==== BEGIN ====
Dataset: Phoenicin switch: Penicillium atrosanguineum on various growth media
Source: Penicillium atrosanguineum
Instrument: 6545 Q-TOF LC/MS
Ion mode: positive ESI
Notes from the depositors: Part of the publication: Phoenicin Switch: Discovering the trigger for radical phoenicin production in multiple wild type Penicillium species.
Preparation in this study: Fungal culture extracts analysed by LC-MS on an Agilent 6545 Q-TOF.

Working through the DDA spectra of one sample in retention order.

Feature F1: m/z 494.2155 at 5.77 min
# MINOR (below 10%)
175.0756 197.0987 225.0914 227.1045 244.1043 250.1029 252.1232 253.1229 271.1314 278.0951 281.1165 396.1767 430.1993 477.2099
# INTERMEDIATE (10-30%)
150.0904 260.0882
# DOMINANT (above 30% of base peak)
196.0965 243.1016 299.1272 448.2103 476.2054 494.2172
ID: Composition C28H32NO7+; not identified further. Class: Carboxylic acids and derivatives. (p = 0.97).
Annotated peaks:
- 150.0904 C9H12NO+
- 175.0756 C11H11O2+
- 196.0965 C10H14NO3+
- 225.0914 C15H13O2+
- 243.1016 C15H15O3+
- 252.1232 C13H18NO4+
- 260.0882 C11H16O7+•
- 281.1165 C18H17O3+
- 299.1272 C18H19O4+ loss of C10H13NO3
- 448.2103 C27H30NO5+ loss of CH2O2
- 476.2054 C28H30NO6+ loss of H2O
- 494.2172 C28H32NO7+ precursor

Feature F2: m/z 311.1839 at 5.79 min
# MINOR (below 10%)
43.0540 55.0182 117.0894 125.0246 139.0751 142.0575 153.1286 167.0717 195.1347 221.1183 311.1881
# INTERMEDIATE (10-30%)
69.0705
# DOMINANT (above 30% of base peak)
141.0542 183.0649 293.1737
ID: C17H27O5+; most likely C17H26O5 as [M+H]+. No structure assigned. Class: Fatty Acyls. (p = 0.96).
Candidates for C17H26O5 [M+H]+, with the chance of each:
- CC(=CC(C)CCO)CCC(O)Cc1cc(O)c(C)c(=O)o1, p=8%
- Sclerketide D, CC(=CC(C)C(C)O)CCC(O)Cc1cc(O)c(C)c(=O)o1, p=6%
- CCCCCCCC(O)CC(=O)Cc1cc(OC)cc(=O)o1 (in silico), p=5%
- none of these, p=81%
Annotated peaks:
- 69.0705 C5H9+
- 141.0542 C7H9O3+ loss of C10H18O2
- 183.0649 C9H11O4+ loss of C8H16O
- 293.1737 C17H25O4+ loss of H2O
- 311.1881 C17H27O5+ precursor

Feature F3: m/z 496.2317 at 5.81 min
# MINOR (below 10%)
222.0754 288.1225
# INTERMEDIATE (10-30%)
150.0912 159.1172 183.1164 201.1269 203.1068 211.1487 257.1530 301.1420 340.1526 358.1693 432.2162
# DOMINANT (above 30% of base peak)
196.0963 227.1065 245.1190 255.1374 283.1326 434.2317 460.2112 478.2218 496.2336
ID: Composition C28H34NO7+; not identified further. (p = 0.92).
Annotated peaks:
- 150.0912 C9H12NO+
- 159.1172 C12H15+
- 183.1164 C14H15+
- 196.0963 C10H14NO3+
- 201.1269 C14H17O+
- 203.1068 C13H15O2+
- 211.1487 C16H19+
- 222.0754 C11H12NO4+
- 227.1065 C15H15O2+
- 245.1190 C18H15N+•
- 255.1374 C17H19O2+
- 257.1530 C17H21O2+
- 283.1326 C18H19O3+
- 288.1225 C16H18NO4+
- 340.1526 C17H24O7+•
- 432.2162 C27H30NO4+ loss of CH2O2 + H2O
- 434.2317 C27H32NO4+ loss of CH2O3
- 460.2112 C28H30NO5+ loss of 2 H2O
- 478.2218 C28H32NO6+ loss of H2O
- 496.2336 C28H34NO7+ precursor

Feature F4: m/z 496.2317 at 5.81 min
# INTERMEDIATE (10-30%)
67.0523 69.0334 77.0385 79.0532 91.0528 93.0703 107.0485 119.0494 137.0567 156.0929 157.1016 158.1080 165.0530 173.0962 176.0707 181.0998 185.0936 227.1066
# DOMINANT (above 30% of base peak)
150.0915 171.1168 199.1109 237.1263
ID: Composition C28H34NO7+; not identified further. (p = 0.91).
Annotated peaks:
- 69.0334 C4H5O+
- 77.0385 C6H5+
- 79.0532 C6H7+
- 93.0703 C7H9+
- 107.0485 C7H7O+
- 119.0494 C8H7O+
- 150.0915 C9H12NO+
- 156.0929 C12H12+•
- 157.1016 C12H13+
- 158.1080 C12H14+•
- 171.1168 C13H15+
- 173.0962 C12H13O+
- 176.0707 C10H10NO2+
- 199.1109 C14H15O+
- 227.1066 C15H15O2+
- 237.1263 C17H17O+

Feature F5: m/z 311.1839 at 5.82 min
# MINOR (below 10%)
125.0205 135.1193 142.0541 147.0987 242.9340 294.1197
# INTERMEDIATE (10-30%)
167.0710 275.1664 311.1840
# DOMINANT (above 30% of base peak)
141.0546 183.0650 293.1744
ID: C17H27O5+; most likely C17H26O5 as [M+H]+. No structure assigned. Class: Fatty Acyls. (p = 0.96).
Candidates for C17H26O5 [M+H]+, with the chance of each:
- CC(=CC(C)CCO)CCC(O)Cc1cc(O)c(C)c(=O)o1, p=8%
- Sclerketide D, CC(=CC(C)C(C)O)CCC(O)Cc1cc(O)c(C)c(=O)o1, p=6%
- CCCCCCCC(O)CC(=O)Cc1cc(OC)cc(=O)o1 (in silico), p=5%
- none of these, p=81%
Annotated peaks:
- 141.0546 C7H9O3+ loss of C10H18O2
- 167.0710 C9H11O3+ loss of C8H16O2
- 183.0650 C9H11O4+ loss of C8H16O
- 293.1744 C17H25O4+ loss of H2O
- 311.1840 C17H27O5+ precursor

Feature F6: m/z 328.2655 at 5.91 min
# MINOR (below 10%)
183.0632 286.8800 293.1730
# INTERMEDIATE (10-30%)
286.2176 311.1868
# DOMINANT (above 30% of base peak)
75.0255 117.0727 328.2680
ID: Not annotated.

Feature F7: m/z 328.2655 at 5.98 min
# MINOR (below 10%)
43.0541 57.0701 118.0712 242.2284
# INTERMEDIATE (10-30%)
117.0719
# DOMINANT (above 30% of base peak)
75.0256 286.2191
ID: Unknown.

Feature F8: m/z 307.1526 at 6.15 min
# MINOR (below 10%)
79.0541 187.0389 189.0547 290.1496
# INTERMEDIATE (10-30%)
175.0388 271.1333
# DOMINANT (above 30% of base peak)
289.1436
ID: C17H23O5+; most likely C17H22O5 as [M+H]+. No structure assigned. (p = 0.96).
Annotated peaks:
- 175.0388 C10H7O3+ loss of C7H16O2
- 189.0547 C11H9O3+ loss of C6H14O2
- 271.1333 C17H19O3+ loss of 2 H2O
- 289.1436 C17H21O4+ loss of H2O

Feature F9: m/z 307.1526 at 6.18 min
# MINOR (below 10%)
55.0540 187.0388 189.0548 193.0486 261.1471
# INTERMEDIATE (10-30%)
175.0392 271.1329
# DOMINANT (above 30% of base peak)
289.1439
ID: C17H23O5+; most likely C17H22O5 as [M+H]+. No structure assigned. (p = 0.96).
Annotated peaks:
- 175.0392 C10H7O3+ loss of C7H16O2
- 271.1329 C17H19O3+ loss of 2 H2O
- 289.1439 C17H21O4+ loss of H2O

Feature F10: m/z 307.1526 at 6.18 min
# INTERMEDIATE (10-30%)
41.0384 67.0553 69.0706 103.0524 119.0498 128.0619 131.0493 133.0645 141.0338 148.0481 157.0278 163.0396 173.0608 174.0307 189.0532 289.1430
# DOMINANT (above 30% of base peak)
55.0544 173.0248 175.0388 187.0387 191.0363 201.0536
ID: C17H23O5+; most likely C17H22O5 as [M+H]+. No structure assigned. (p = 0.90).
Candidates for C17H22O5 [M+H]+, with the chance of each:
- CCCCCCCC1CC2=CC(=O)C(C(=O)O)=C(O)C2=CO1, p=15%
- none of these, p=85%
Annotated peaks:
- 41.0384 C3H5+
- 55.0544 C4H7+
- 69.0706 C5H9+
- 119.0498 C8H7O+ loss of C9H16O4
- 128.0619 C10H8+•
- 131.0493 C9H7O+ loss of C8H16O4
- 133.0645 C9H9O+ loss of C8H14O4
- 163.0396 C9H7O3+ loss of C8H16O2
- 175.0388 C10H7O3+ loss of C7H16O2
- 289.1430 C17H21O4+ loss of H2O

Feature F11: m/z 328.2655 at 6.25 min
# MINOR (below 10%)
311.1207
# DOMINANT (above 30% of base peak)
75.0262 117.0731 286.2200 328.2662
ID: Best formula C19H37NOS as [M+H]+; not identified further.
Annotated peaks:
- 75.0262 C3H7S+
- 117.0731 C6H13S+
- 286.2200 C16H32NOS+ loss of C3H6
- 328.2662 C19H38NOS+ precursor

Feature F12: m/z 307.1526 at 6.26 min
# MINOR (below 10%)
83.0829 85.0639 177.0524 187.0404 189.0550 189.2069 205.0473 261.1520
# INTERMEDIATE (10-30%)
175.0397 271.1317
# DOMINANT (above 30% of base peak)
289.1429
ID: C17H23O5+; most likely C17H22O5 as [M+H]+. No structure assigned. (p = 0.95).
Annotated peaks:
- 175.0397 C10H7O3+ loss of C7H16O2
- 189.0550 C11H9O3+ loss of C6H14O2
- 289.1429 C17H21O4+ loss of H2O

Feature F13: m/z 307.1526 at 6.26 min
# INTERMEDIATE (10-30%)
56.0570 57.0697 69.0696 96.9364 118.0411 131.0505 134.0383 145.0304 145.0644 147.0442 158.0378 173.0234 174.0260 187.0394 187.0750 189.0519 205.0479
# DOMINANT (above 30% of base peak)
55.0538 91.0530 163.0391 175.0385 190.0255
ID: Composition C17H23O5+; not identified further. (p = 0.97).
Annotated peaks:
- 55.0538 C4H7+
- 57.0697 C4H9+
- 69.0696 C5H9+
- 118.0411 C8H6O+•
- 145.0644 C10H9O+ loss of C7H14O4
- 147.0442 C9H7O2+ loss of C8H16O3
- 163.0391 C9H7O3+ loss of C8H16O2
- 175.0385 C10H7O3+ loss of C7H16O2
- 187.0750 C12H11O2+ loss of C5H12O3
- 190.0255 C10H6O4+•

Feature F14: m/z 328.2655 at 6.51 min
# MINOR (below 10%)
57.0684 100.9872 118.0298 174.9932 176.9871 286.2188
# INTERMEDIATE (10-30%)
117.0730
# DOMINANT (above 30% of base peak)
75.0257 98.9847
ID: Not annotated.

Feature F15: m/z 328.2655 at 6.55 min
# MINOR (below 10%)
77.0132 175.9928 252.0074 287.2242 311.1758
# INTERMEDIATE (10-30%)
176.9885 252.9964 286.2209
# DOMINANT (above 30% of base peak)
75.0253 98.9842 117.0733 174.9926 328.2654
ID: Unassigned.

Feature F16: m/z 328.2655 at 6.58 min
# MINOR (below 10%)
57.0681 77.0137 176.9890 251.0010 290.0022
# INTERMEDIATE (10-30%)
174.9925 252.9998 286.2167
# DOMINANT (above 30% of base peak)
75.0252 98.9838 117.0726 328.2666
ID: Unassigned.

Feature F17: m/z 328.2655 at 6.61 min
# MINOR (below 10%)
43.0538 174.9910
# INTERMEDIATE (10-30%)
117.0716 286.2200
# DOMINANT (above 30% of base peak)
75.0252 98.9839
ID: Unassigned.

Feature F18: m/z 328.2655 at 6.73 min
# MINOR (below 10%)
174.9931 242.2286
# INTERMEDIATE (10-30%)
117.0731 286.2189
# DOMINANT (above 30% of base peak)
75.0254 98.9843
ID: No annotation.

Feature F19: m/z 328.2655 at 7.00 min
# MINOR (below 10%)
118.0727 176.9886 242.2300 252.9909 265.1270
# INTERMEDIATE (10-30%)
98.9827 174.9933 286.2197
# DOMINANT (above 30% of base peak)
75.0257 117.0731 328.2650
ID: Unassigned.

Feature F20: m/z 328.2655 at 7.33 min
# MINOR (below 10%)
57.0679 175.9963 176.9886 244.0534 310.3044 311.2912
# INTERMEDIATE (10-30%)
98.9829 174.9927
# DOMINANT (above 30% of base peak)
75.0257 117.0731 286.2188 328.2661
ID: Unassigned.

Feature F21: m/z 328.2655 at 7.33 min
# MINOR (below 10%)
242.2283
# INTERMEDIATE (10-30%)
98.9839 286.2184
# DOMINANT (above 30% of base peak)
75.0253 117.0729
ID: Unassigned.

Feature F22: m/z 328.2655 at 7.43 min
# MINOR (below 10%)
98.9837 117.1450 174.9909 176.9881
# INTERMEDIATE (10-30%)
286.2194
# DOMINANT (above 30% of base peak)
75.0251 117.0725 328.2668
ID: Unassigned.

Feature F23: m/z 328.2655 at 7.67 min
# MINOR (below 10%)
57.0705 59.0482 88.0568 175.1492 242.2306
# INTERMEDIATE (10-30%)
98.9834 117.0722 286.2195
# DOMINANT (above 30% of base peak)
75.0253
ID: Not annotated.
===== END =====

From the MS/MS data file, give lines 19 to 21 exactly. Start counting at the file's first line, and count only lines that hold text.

- 196.0965 C10H14NO3+
- 225.0914 C15H13O2+
- 243.1016 C15H15O3+